But while fears of attack warded off some voters, sympathy for Bhutto and disaffection over rising food prices compelled others to exercise their democratic rights.

"My vote is for the PPP," said Munir Ahmed Tariq, a retired police officer in Nawab Shah. "If there is rigging this time, there will be a severe reaction. This is a sentiment of this nation."

But turnout in many parts of the country appeared low — possibly below the 41 percent recorded in the last general elections in 2002.

At a polling station in the key city of Lahore, just 28 percent of the 2,740 registered voters had turned out, with just 90 minutes of voting to go.

Opposition parties and analysts claim that local authorities have used state resources to back ruling party candidates — claims that have been denied by the government, which has promised a free and fair vote.

The last general election, which installed pro-Musharraf parliament, was widely regarded as flawed and lawmakers have provided little check on the president's dominance. But with power — and popularity — now diminished the incoming parliament could have more leverage.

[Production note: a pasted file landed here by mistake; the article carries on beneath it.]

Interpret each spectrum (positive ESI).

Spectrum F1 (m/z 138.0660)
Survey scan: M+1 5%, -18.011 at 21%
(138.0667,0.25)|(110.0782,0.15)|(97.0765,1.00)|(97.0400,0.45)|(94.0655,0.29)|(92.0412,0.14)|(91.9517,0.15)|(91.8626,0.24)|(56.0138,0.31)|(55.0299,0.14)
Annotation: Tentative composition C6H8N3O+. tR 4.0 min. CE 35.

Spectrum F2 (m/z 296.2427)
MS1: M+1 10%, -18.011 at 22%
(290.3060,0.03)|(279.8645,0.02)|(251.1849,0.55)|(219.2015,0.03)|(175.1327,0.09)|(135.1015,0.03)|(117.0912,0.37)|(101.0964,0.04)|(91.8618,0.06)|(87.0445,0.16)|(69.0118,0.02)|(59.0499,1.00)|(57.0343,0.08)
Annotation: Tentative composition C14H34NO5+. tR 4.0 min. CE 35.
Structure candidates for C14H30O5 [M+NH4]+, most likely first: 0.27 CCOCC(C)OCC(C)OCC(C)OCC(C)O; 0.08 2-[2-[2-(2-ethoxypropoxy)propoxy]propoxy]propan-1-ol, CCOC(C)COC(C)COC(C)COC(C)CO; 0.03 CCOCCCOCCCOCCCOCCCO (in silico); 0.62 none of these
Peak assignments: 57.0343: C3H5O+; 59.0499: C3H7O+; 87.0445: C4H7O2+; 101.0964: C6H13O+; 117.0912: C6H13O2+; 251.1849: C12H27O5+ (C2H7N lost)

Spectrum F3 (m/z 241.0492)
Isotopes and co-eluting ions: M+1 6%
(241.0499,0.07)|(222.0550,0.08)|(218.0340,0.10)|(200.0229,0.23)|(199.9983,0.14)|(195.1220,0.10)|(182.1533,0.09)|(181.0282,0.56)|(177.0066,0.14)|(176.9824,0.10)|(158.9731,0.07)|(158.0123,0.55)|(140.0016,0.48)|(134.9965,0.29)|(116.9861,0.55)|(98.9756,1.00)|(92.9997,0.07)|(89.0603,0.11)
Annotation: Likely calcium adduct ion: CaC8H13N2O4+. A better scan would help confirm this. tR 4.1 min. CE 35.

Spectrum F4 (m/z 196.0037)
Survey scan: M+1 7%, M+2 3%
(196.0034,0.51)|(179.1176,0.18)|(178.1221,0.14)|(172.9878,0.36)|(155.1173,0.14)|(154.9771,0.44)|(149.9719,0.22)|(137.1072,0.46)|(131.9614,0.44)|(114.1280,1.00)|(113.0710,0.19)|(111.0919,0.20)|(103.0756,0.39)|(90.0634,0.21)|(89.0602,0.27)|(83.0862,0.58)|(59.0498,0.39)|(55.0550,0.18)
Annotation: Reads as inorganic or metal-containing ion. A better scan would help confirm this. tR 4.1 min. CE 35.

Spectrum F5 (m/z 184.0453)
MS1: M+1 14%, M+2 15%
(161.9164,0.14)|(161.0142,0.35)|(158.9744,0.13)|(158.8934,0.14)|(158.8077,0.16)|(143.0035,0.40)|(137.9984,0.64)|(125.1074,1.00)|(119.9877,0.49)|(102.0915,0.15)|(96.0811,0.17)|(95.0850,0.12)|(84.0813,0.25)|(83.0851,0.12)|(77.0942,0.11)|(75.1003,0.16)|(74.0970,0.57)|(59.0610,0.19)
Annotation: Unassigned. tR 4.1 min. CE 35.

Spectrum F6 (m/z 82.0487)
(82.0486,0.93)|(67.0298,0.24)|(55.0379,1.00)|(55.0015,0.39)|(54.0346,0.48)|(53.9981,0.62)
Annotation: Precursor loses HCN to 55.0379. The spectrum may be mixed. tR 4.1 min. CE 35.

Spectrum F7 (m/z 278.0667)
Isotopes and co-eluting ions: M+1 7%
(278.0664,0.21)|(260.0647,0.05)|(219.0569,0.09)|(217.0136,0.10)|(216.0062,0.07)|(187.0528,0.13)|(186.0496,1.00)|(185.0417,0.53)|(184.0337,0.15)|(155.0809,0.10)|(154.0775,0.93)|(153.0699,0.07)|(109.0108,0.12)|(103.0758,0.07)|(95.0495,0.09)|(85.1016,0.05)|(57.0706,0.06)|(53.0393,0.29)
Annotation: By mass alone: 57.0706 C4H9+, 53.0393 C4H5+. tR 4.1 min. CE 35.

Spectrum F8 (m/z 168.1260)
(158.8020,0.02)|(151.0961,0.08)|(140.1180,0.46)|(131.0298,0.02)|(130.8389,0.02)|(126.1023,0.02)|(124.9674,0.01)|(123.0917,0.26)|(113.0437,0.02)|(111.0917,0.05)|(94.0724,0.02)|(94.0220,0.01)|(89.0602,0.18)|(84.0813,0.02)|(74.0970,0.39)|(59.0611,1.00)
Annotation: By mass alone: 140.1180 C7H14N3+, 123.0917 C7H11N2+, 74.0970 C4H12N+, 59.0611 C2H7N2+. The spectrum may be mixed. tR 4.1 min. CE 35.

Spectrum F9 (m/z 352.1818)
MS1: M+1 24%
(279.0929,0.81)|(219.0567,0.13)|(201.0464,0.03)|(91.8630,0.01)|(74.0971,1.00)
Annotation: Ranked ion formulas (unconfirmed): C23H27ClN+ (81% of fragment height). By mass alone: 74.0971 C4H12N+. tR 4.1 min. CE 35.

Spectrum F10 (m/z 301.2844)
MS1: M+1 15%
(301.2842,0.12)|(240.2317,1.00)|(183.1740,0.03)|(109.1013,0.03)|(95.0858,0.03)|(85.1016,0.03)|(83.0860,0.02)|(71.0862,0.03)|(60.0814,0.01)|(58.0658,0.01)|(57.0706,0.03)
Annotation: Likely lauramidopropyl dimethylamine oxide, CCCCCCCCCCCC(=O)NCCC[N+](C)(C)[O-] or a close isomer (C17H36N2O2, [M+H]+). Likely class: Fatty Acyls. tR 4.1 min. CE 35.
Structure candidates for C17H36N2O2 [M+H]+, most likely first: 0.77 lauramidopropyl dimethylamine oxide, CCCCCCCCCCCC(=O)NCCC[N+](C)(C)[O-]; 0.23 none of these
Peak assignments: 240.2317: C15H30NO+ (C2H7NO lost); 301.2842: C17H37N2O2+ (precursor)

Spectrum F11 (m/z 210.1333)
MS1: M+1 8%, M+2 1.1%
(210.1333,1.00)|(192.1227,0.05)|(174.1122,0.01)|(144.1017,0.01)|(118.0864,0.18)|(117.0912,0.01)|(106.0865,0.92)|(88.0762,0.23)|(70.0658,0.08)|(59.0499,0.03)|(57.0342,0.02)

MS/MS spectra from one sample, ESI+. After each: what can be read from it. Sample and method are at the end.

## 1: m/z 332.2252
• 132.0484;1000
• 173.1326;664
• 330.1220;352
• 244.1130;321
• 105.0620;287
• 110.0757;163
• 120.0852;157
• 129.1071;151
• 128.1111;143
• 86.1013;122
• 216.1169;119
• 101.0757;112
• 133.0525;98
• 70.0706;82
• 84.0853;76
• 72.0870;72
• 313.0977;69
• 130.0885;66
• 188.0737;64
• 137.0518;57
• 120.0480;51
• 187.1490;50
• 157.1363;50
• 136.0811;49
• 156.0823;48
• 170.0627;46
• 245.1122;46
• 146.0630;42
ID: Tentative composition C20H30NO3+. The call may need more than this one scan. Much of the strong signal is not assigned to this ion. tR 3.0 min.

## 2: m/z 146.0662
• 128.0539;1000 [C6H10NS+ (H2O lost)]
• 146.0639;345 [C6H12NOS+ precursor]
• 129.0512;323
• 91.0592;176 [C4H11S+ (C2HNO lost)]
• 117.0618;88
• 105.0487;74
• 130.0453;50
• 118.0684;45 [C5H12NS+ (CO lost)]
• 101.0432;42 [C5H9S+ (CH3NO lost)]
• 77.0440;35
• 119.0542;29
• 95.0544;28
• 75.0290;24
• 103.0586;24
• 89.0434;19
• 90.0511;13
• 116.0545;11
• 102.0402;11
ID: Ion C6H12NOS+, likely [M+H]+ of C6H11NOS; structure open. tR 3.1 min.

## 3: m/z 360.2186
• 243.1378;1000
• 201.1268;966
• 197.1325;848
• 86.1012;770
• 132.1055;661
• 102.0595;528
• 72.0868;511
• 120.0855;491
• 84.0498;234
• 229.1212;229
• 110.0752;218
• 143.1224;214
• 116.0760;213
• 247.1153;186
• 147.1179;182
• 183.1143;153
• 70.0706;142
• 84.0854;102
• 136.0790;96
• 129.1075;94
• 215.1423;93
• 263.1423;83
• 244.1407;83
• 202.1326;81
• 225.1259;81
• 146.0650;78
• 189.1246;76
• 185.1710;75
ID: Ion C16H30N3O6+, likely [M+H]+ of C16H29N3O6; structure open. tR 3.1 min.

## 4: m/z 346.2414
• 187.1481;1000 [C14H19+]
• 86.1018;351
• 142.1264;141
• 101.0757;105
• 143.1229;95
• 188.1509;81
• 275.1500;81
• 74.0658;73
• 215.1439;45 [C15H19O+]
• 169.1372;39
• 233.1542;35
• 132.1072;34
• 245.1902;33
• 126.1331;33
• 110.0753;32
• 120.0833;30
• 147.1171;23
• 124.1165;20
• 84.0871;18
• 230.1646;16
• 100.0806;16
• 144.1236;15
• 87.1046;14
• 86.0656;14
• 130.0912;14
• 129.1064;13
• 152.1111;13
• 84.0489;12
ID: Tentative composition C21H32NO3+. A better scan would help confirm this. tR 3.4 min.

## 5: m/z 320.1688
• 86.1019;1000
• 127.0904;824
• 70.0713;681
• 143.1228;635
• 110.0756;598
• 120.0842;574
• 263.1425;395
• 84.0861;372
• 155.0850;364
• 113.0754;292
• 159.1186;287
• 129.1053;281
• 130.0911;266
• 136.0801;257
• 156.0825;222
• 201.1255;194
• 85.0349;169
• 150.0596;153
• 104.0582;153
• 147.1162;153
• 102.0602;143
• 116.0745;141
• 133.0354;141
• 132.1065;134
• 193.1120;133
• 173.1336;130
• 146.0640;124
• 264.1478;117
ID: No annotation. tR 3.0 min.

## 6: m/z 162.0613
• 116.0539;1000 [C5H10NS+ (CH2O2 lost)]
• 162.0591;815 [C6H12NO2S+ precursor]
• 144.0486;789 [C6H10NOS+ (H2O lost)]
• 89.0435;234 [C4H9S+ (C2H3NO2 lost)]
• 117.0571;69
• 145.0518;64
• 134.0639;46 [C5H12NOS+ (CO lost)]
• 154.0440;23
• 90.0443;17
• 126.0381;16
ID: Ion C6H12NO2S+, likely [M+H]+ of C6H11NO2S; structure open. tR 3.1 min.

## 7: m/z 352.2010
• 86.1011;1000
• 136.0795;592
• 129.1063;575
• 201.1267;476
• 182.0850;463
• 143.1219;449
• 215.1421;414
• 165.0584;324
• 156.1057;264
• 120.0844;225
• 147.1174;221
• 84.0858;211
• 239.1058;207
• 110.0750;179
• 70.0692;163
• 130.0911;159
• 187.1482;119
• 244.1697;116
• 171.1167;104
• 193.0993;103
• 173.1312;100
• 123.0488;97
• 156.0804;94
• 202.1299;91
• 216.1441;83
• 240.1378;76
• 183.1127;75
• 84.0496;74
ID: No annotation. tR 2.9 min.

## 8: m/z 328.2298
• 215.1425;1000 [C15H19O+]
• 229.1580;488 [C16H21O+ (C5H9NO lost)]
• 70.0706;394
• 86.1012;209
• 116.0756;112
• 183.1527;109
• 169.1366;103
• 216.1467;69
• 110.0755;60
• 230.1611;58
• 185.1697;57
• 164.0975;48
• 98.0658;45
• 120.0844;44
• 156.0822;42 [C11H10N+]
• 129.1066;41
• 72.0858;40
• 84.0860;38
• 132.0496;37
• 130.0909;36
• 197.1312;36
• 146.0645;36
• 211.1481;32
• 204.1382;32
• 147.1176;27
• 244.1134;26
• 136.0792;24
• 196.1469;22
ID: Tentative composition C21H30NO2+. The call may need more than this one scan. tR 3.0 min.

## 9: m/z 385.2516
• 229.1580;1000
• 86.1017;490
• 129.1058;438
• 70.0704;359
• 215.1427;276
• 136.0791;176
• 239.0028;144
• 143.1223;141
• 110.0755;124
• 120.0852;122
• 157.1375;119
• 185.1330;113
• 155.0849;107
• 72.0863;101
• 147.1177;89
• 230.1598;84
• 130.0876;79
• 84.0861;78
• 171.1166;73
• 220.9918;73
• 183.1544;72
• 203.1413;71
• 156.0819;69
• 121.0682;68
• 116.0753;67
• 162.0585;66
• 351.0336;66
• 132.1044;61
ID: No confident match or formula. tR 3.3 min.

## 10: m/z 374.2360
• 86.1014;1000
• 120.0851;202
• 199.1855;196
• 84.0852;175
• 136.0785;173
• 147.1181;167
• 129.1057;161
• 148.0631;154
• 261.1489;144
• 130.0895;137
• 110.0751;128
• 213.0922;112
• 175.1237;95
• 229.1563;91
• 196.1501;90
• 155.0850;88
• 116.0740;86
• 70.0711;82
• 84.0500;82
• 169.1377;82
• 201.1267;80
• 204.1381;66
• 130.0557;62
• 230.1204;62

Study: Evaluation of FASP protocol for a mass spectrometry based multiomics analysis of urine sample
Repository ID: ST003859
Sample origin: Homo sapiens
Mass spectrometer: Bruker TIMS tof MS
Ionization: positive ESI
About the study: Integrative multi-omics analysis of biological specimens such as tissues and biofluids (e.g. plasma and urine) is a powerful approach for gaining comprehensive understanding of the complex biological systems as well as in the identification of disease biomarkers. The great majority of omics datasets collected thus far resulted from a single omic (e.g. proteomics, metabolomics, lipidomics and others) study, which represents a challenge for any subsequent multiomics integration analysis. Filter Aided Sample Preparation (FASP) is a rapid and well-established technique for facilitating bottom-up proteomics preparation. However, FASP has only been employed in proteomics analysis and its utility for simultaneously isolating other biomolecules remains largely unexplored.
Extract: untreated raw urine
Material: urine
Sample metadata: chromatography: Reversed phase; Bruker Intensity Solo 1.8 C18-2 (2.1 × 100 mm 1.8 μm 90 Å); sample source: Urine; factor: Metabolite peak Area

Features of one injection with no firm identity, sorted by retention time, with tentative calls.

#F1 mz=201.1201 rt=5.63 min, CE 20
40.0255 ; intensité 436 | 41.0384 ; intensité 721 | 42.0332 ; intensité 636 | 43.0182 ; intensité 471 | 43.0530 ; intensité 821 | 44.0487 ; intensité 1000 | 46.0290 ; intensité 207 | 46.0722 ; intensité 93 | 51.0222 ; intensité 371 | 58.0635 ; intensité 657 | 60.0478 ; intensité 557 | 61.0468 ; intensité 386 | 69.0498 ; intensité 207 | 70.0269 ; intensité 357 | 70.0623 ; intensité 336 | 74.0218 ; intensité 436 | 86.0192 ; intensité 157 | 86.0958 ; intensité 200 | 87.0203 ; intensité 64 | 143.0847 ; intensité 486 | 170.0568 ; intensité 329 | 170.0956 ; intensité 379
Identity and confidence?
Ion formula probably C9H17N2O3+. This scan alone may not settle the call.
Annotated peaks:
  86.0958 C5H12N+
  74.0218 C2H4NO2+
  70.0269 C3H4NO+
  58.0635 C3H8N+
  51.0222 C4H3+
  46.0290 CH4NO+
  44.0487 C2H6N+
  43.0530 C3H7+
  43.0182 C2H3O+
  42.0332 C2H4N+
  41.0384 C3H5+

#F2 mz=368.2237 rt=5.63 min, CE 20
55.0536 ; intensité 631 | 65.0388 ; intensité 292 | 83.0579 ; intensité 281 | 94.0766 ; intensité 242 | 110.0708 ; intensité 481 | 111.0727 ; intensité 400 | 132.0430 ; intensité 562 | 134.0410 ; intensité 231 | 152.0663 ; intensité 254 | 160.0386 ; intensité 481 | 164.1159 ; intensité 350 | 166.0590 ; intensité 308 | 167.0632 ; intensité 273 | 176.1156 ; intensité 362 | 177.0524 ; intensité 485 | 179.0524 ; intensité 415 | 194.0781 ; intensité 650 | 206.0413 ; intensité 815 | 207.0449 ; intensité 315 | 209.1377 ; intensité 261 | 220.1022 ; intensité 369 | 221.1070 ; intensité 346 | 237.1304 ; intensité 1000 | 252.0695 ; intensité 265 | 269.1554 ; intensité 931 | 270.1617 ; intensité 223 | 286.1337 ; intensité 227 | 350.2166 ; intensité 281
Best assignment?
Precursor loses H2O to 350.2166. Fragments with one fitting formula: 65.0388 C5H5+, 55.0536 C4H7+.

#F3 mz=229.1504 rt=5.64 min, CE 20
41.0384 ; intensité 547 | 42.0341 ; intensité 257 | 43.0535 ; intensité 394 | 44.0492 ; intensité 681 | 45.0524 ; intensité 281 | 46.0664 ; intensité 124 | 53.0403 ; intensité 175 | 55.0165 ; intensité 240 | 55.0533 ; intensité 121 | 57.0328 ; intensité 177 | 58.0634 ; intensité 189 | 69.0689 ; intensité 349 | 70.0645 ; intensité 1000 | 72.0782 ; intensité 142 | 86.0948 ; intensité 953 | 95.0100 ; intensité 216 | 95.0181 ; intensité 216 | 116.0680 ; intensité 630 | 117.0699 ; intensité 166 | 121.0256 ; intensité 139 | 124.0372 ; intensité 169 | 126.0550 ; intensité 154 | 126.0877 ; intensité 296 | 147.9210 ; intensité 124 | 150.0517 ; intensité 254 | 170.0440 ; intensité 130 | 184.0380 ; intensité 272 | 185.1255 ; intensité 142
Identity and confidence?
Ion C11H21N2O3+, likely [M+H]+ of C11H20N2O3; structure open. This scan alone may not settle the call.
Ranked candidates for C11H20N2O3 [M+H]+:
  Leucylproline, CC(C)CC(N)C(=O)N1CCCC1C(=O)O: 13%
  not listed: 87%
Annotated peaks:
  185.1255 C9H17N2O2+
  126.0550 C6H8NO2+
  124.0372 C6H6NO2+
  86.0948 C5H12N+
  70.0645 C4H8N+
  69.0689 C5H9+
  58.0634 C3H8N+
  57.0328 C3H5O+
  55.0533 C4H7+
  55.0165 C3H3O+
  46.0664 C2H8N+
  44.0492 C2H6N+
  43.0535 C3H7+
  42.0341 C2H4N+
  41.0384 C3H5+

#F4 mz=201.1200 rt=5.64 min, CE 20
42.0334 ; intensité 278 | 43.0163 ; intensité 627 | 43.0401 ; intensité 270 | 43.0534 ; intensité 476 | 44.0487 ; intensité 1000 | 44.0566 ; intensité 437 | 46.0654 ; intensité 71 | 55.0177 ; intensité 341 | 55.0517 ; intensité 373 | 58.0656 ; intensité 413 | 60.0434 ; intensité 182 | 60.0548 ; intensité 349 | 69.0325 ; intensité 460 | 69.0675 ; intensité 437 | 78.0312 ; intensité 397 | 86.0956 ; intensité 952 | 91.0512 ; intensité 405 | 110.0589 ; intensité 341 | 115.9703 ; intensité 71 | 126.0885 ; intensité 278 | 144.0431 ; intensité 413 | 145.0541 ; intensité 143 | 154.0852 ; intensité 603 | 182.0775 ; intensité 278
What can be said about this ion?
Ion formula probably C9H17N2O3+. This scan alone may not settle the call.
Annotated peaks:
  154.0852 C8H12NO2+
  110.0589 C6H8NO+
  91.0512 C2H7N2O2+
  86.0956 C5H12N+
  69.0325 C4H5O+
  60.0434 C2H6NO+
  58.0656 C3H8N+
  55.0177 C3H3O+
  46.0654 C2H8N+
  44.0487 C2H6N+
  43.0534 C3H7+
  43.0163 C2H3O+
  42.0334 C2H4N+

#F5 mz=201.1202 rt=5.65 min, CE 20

Along with fears of Taliban attacks, political violence stalked the election.

Violence between rival political factions in the key province of Punjab has killed at least nine people and wounded dozens more since Sunday night, including provincial assembly candidate from the opposition party of Sharif, officials said.

Two people were killed and 10 injured in clashes between rival political groups in Sindh province, officials said.

Police arrested an election official after 600 ballot papers went missing from a polling station in the southern city of Shikarpur, said police official Ali Mohammed Shahni.

Inflation, power outages and insecurity were key issues for voters.

In Karachi, housewife Nargis Hamid just said she was voting for "peace" as the country could not progress without it. In Multan, Fatima Bibi, 45, said she supported Sharif's party to cut the price of flour and cooking oil. Mohsin Ali, a 24-year old business administration student in Lahore, said he cast his ballot at random to show support for democracy and contempt for Pakistan's notoriously corrupt politicians.

"They are all simply seeking power and once they are in power we are nobody," said Ali, wearing a trimmed beard and a prayer cap. "Democracy has not been given a chance. Any time anything happens, the military steps in."

In the remote border region of Bajur — a possible hiding place of Osama bin Laden and his top deputy Ayman al-Zawahri, hundreds of Pashtun tribesmen turned out to vote at a polling set up inside a government college, and dismissed the threat of attack.

"We are not afraid of the situation. Death comes only once," said farmer Amanat Shah. A nearby, segregated polling station for women, was empty — a reflection of conservative attitudes in Pakistan's tribal belt.


Associated Press writers Stephen Graham in Lahore, Zarar Khan in Nawab Shah, Sadaqat Jan and Munir Ahmad in Islamabad contributed to this report.